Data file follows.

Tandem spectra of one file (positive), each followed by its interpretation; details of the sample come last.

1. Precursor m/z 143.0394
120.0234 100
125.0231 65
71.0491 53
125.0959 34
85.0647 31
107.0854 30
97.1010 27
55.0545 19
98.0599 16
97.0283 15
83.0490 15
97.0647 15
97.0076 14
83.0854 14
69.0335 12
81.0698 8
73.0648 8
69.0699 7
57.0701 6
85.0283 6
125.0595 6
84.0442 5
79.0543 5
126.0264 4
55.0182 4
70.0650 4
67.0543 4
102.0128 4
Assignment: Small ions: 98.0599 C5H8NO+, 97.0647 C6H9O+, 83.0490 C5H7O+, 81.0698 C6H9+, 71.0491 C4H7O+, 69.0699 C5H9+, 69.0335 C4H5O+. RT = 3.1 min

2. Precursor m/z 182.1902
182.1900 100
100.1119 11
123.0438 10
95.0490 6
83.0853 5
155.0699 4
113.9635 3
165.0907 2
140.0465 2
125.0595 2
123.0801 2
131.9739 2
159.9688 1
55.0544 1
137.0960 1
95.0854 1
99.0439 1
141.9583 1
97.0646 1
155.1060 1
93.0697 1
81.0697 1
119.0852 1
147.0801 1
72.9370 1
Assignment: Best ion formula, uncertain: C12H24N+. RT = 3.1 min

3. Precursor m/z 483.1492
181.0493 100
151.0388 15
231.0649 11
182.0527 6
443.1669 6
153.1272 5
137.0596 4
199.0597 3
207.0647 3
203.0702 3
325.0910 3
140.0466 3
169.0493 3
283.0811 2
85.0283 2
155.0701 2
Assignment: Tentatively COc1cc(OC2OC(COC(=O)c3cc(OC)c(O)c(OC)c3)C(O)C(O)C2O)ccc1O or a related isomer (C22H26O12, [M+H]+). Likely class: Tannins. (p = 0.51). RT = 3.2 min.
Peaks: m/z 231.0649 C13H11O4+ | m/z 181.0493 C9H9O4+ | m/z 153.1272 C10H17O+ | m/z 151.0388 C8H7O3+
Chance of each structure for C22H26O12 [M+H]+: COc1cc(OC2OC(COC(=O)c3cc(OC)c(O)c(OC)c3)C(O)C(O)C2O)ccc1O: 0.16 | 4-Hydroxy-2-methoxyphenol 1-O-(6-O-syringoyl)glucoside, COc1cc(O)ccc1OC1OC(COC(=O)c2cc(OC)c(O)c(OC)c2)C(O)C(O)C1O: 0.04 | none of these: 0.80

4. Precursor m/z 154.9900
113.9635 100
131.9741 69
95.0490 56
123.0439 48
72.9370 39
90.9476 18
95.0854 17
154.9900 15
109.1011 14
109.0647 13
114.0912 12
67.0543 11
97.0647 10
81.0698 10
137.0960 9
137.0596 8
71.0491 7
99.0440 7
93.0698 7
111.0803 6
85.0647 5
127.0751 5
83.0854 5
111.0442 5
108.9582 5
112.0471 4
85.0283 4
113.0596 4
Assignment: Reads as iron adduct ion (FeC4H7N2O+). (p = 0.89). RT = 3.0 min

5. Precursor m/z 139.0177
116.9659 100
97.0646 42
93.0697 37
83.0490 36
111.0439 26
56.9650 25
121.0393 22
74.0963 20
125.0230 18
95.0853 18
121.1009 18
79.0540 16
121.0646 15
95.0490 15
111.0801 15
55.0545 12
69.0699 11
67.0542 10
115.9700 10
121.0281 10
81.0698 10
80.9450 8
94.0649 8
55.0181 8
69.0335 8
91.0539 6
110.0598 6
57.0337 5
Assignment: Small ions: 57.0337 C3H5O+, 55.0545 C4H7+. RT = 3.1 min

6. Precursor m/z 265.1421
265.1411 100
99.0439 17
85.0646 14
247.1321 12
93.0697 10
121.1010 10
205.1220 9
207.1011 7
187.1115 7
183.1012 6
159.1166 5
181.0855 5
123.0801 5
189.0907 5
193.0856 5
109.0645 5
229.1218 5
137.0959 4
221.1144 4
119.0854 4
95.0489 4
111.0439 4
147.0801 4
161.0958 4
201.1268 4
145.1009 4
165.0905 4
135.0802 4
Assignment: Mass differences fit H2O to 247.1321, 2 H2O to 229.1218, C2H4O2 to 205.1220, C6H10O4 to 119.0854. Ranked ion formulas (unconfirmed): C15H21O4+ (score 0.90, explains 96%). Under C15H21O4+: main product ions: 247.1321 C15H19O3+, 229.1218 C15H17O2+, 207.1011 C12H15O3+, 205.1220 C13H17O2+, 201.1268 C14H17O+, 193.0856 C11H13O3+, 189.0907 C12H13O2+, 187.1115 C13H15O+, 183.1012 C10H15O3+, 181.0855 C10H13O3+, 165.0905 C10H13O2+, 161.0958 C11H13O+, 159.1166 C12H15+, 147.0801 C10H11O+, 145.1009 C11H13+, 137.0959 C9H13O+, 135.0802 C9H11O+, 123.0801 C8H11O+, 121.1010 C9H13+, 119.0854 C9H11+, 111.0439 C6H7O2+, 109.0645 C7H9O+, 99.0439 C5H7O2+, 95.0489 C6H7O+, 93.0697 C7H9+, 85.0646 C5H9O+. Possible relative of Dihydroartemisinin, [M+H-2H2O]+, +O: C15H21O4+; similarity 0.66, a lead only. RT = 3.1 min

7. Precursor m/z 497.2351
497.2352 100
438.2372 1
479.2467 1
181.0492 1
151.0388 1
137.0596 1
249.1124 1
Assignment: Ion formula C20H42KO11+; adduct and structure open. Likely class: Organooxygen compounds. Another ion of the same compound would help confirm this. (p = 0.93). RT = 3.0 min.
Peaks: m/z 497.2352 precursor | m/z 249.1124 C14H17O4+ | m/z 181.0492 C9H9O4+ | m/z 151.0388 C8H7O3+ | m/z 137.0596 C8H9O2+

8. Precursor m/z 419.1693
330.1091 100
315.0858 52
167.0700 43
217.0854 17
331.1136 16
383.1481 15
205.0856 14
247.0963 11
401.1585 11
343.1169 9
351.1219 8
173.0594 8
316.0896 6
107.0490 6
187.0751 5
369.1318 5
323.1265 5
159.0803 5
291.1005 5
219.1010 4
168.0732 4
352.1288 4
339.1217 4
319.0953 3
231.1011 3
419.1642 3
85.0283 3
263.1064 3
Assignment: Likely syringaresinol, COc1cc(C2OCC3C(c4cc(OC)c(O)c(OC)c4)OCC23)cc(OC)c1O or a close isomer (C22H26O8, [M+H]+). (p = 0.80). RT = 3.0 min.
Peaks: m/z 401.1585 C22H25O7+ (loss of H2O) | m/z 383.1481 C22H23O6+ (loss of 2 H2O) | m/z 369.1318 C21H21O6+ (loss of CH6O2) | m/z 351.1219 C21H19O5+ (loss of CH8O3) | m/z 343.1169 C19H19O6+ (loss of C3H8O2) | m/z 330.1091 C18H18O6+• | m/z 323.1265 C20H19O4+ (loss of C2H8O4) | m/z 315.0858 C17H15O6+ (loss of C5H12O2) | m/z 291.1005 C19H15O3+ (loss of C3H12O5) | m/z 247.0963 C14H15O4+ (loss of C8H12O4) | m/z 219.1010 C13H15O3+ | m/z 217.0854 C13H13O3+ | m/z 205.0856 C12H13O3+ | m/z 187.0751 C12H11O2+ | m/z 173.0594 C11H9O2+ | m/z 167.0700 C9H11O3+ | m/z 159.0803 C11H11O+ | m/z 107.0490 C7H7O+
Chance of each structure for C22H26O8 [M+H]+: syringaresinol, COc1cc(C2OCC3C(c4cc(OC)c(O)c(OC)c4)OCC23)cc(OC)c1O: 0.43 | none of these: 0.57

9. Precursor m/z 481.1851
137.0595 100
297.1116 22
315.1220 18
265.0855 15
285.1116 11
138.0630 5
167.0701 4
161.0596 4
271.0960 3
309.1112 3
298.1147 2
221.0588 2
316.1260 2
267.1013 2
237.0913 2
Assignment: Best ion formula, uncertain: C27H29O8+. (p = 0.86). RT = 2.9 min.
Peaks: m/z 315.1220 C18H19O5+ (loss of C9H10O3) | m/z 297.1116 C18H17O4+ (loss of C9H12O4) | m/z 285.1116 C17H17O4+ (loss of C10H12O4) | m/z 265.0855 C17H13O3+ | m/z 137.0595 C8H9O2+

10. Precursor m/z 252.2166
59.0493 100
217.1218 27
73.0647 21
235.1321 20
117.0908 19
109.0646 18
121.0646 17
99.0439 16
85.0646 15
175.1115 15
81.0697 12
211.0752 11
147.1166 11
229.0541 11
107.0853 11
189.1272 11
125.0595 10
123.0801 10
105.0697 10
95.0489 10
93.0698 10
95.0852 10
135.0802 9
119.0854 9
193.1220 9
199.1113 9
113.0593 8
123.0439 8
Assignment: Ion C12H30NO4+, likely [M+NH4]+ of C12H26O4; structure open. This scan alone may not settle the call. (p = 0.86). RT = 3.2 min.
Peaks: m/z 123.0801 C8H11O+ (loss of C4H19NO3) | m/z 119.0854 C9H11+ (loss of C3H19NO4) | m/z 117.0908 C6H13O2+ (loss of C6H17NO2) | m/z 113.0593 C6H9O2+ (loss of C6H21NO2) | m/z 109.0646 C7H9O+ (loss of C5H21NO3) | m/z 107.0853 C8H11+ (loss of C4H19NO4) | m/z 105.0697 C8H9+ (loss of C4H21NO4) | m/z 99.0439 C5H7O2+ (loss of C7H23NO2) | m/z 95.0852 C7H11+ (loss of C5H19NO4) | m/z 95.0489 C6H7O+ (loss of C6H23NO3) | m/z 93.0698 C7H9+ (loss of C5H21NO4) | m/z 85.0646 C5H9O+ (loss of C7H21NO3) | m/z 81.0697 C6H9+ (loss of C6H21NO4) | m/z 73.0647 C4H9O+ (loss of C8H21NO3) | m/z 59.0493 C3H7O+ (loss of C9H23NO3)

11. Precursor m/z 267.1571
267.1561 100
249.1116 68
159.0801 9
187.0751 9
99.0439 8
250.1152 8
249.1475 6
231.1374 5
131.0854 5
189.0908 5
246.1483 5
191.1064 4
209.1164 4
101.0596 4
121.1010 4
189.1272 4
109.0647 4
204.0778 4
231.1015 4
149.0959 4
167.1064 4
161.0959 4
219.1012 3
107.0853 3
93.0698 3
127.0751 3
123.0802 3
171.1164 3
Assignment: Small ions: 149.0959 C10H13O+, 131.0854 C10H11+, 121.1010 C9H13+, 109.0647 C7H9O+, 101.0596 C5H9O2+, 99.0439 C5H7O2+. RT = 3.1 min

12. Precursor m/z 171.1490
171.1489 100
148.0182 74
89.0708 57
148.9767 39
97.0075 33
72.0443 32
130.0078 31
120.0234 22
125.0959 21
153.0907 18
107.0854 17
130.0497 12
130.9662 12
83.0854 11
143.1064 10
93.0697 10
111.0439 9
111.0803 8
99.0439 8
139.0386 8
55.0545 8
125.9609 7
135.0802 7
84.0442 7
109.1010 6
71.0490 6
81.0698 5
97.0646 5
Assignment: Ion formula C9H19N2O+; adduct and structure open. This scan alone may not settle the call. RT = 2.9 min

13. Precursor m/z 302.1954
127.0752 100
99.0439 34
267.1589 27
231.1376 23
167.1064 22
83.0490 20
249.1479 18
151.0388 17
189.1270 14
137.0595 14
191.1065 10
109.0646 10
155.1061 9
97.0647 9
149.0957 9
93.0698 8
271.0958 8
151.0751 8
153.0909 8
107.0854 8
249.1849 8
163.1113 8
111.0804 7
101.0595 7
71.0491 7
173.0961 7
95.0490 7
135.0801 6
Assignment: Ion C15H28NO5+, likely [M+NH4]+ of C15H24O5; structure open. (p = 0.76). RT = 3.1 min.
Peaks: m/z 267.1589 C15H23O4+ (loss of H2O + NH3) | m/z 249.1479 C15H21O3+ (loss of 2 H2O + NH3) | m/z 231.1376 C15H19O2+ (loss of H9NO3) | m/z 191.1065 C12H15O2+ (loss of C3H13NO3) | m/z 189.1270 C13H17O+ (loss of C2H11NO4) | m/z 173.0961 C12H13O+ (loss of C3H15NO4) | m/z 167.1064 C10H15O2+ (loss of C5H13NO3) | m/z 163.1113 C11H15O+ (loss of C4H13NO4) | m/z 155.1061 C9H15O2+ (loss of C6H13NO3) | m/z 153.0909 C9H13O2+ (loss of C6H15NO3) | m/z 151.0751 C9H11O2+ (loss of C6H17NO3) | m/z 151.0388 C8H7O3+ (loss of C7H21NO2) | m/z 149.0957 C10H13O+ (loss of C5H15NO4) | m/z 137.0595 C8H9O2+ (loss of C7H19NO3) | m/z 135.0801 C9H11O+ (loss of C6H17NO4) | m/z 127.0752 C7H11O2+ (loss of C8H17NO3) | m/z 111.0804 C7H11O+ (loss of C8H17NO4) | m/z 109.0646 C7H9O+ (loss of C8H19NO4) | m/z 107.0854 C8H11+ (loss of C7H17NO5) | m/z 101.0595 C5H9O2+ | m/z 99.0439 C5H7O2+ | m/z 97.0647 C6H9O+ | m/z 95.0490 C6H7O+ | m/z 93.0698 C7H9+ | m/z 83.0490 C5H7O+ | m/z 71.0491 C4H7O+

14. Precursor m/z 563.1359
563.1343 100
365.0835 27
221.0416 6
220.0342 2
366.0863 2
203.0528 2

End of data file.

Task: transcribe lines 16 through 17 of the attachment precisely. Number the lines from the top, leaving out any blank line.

83.0854 14
69.0335 12